Every Friday, FlyerTalk looks back at the week’s most charming individuals. While there are always plenty of contenders for our Worst Passenger of the Week award, only one lucky flyer can take home the glory. Here are this week’s winners.
A typical meal voucher from an airline doesn’t go very far at an airport Applebee’s, but a former United Airlines employee found a crafty (and highly unethical) way to turn vouchers into real cash. This week, however, he learned that his scheme will cost him 33 months in federal prison.
According to court records, Ollantay Corujo used his old uniform and expired identification to gain access to United Airlines computers at airports around the U.S. for the purpose of printing meal vouchers. The former employee would then redeem the vouchers for cash through a company he set up primarily to appear to be an airport food vendor. The scam reportedly netted Corujo more than a half-million dollars in ill-gotten gains over several years.
The traveling con artist wasn’t caught because a company auditor noticed that hundreds of thousands of dollars in fraudulent meal vouchers were being regularly redeemed by one company owned by a disgruntled employee. Instead, Corujo was busted by airport police at General Wayne A. Downing Peoria International Airport (PIA) who challenged whether he belonged behind the ticket counter. Only later did officials uncovered the scale of the criminal enterprise in progress.
The next time a guest services agent hesitates or resists handing over a piece of paper good for a free sandwich from the reach-in cooler, keep in mind that a passenger who doesn’t even work for the airline was able to print thousands and thousands of vouchers for years without anyone even noticing. On the other hand, during the years Corujo was running his grift, that same harried customer service agent likely got a daily email from headquarters bemoaning the number of vouchers being handed out each day.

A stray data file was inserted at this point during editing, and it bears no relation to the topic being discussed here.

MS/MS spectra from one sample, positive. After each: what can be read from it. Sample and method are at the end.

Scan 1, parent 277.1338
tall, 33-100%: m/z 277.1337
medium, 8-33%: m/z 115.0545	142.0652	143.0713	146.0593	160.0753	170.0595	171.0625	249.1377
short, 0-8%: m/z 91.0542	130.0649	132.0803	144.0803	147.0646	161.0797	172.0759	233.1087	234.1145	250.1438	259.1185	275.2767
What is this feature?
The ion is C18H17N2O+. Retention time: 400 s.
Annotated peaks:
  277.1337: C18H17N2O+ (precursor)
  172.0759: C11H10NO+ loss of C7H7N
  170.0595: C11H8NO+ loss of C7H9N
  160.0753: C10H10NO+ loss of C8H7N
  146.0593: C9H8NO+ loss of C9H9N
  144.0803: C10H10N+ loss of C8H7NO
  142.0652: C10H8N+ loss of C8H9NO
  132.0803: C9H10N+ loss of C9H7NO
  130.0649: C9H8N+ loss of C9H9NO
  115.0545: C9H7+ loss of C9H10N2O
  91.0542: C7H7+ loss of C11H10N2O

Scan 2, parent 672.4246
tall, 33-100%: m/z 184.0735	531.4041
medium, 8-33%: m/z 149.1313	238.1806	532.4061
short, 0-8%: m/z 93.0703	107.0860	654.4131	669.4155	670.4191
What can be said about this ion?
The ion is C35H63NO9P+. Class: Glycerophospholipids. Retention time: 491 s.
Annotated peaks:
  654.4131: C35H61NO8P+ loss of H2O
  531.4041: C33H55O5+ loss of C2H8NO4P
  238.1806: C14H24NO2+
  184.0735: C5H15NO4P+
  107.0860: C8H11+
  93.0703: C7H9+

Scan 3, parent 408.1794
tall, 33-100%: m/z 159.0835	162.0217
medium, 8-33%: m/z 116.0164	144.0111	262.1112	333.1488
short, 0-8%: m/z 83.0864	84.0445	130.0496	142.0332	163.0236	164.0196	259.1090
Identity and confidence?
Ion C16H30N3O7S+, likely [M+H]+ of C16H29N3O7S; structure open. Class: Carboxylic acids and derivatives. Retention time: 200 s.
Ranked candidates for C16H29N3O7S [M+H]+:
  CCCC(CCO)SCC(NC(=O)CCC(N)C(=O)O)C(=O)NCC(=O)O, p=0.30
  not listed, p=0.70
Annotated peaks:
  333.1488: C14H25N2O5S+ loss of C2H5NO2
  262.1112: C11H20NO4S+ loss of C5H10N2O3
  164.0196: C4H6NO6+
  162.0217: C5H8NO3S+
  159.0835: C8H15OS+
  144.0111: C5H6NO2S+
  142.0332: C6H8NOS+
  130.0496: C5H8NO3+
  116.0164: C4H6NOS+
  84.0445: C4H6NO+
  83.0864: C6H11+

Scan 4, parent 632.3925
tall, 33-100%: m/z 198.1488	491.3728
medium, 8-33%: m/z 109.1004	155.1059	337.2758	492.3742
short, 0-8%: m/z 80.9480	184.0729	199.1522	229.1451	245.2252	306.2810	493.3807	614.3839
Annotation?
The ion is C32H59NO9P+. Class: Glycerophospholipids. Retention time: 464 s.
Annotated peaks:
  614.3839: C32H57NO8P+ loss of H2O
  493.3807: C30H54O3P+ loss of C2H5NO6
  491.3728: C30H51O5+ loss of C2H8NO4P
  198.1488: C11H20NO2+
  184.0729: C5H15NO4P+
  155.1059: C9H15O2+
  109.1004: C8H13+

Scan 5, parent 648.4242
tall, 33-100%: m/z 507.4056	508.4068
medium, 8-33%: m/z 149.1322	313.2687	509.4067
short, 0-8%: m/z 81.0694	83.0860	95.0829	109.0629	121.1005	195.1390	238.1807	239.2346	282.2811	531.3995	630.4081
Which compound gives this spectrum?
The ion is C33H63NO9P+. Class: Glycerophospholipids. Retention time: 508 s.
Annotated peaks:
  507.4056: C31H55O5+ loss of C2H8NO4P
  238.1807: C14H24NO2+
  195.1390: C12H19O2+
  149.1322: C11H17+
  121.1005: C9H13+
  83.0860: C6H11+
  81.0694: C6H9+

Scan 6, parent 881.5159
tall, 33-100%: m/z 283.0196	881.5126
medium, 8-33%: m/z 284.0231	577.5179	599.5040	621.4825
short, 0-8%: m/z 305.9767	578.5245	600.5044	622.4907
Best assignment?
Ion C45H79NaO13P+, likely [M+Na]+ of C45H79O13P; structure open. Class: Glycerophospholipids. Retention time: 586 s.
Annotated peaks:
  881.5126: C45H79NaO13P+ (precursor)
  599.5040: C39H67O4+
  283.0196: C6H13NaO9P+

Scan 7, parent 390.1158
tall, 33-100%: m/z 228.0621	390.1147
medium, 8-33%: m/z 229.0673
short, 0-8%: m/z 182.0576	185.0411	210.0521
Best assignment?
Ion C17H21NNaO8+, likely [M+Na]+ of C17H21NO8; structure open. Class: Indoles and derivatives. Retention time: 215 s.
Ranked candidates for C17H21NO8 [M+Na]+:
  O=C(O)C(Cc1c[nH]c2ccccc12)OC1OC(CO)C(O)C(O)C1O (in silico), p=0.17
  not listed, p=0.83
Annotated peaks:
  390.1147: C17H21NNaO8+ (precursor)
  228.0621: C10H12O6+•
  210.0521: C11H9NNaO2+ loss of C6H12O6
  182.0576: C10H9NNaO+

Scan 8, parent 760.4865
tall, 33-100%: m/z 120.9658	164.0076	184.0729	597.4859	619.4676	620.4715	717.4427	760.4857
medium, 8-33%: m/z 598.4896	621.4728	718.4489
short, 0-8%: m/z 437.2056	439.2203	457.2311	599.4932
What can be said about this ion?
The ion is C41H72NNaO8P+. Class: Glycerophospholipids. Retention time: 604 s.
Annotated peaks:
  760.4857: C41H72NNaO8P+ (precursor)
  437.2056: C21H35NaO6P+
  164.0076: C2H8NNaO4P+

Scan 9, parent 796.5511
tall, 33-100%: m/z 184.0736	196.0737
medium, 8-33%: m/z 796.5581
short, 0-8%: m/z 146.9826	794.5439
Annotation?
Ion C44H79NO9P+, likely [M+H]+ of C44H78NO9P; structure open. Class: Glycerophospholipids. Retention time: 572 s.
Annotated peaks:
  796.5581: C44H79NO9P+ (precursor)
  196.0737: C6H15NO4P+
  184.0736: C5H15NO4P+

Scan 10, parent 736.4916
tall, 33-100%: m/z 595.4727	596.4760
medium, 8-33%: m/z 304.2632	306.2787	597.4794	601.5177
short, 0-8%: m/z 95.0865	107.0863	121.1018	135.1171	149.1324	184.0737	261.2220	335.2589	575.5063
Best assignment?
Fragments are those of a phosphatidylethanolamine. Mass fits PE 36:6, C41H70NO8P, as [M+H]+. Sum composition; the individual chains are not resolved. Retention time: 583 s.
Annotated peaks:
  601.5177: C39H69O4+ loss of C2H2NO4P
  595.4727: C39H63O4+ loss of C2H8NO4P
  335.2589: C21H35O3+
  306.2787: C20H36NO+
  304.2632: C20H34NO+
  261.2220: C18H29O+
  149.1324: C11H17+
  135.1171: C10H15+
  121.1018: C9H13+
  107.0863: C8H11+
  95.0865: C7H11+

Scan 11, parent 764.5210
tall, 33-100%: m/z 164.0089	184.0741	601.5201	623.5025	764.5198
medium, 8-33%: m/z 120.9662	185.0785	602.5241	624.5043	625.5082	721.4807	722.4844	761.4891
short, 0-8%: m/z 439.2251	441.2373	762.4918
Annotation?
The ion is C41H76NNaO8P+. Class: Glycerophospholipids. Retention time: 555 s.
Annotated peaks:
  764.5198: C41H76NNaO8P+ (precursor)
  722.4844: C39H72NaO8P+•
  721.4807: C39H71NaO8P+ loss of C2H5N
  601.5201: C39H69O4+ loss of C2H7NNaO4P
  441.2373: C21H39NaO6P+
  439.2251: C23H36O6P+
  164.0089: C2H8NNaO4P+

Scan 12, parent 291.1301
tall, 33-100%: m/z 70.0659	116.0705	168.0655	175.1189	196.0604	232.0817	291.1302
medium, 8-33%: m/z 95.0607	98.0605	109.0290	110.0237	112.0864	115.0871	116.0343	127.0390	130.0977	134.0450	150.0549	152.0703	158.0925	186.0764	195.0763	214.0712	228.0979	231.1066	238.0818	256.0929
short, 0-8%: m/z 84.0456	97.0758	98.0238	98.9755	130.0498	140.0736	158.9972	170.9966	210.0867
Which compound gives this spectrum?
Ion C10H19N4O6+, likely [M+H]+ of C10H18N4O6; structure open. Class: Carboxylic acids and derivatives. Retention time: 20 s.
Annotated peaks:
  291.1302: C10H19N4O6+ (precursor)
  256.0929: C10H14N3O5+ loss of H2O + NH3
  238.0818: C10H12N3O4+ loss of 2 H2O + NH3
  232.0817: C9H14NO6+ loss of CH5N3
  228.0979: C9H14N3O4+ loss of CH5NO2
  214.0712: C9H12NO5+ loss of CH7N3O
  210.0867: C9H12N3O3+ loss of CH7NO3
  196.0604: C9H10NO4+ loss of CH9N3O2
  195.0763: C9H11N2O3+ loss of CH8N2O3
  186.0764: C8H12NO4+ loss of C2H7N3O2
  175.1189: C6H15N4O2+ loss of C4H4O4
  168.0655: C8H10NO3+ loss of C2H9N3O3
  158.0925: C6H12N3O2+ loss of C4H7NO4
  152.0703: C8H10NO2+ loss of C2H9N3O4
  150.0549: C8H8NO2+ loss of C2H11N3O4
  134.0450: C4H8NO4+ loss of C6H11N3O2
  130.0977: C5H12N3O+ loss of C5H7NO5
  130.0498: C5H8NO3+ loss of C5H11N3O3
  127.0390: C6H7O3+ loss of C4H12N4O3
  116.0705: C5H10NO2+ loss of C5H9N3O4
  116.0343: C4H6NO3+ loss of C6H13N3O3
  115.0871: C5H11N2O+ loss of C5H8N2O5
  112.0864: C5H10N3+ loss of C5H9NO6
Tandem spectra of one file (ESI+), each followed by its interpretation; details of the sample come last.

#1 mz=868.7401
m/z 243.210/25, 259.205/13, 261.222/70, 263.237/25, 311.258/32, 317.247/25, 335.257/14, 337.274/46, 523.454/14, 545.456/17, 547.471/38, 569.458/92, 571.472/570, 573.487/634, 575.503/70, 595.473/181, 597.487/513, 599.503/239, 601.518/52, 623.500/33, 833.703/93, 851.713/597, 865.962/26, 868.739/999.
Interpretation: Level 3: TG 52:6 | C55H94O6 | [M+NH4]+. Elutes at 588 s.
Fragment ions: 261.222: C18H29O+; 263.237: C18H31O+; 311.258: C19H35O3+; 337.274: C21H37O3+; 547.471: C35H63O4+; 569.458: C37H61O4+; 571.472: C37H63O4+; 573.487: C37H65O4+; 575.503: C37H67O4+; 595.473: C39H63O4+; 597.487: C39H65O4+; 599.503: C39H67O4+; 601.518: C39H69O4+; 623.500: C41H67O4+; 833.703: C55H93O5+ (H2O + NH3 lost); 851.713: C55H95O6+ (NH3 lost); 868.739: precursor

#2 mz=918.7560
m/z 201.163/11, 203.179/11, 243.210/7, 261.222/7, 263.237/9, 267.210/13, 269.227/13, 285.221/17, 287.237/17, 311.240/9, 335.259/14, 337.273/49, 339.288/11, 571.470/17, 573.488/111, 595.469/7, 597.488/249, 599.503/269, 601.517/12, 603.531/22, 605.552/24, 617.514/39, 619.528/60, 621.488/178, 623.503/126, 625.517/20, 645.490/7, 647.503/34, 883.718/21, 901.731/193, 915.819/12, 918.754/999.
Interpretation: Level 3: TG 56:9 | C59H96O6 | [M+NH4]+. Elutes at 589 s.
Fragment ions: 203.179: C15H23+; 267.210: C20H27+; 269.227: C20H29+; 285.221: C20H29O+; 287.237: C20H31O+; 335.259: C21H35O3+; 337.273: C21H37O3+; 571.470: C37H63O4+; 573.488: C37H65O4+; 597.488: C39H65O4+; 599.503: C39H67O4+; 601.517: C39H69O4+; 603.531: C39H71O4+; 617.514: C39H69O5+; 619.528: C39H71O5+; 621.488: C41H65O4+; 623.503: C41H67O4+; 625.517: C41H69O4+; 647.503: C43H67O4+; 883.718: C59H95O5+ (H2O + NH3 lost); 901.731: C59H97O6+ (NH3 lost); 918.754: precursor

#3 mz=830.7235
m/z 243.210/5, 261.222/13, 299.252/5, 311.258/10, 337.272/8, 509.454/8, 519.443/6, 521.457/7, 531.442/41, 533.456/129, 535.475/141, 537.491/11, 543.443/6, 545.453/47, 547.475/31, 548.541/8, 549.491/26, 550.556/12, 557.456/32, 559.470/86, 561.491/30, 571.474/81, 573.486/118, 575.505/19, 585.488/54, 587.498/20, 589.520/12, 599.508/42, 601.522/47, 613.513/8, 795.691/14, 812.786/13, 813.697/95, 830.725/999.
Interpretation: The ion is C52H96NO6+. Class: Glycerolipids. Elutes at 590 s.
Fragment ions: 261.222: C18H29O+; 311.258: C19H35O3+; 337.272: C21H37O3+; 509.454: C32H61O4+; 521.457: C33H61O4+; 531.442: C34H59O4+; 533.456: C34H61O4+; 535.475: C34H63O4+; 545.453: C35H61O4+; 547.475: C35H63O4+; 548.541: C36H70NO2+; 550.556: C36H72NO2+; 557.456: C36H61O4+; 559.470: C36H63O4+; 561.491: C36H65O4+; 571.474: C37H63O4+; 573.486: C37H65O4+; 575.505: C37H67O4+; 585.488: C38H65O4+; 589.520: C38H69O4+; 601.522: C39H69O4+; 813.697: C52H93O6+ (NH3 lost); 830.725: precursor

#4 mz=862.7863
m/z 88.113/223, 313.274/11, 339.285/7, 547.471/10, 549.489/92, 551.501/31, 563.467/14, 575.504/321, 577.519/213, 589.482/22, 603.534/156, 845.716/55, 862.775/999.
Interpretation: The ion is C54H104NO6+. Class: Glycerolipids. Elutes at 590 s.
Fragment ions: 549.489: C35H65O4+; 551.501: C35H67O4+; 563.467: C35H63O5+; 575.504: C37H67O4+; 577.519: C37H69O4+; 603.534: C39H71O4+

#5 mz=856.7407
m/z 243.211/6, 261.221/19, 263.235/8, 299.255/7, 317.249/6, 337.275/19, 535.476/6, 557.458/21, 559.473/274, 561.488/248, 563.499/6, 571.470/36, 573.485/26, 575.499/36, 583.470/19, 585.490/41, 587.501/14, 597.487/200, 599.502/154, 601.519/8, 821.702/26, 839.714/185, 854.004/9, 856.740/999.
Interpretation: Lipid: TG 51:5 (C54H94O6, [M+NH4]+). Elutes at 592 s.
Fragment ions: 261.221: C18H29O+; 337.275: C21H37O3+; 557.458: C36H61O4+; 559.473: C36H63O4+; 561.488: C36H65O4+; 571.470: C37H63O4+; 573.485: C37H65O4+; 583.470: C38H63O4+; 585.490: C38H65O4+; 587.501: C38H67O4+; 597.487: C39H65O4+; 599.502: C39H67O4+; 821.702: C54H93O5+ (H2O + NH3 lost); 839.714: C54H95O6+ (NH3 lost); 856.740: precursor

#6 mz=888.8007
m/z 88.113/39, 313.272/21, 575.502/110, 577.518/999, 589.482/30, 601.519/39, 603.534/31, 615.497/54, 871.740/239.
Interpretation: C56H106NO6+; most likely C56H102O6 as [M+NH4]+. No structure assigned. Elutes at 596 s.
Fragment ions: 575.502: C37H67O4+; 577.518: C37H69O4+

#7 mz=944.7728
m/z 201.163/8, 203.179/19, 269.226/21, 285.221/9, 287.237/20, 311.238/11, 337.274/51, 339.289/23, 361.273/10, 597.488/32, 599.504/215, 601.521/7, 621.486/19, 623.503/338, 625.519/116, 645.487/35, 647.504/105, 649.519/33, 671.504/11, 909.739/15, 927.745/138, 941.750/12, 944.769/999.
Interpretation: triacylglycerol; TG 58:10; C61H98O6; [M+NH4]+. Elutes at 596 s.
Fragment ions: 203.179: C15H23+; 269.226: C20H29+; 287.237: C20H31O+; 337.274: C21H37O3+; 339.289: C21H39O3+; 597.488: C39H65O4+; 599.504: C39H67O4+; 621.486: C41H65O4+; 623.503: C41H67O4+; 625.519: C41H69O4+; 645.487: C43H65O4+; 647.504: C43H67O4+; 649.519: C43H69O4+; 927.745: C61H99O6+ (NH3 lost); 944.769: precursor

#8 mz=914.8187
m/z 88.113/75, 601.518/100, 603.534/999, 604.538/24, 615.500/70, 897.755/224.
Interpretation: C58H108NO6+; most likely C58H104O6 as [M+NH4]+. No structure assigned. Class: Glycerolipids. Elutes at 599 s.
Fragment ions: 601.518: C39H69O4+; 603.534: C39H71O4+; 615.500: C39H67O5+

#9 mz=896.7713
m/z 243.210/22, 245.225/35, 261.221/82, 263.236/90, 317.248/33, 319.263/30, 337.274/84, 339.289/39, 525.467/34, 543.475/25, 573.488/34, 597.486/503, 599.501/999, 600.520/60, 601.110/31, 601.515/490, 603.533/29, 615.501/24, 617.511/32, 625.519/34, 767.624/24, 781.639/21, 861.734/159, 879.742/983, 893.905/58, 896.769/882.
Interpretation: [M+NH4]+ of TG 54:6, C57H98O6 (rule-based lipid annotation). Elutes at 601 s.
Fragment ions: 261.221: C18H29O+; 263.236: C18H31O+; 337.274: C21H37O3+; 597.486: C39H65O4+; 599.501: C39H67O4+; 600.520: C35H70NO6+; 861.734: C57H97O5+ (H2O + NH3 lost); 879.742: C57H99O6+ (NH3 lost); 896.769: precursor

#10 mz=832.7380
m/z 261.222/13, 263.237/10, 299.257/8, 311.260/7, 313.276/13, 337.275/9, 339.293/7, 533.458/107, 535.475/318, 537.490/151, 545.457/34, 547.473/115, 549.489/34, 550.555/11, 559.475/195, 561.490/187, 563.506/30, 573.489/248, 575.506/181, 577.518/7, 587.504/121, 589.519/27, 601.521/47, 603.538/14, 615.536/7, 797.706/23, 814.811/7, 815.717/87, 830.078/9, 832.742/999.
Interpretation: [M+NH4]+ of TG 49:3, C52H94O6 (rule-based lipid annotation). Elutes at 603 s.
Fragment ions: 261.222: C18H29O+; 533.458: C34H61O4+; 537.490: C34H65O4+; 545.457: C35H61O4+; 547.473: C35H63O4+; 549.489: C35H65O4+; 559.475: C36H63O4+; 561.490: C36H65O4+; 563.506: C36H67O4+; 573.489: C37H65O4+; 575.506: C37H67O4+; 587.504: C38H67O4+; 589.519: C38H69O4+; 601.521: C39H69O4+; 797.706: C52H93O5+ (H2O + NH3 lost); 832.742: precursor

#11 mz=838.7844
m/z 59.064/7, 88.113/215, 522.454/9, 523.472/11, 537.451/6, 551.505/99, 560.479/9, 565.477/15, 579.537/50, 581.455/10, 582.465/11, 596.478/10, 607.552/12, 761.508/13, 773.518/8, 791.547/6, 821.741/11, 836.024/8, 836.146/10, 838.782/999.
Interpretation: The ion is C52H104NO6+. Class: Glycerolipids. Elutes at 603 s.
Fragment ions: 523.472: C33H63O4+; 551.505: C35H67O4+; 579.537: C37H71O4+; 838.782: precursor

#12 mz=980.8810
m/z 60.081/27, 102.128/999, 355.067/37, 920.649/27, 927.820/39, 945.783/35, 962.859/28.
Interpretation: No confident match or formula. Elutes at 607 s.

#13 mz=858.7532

The Sun Country Airlines Captain arrested at Southwest Florida International Airport (RSW) this week probably should have known better or at the very least, he should have completed a much more thorough checklist before heading to the airport. Instead, the pilot was forced to plead “forgetfulness” when a TSA screener spotted a loaded gun in his carry-on bag at a security checkpoint.
The aviator, on his way to take the controls of a passenger jet scheduled to depart for Minneapolis–Saint Paul International Airport (MSP), was obviously not a hijacking risk, but when law enforcement arrived at the scene, it was revealed that the captain’s concealed weapons permit issued in Minnesota was not valid in Florida. Brian Andrew Machtemes soon found himself under arrest on firearms charges rather than on his way home. Unfortunately, because the 54-year-old was the only Sun Country Airlines pilot available at the airport at that time, the flight was delayed until the following morning and passengers spent an extra night in South Florida courtesy of the forgetful pilot.
“I can confirm he is a pilot for Sun Country,” airline spokesperson Kirsten Wenker told the News-Press. “In the interest of respecting the privacy of and preserving the trust of all our employees, we do not comment or confirm details related to individual employee conduct or work performance.”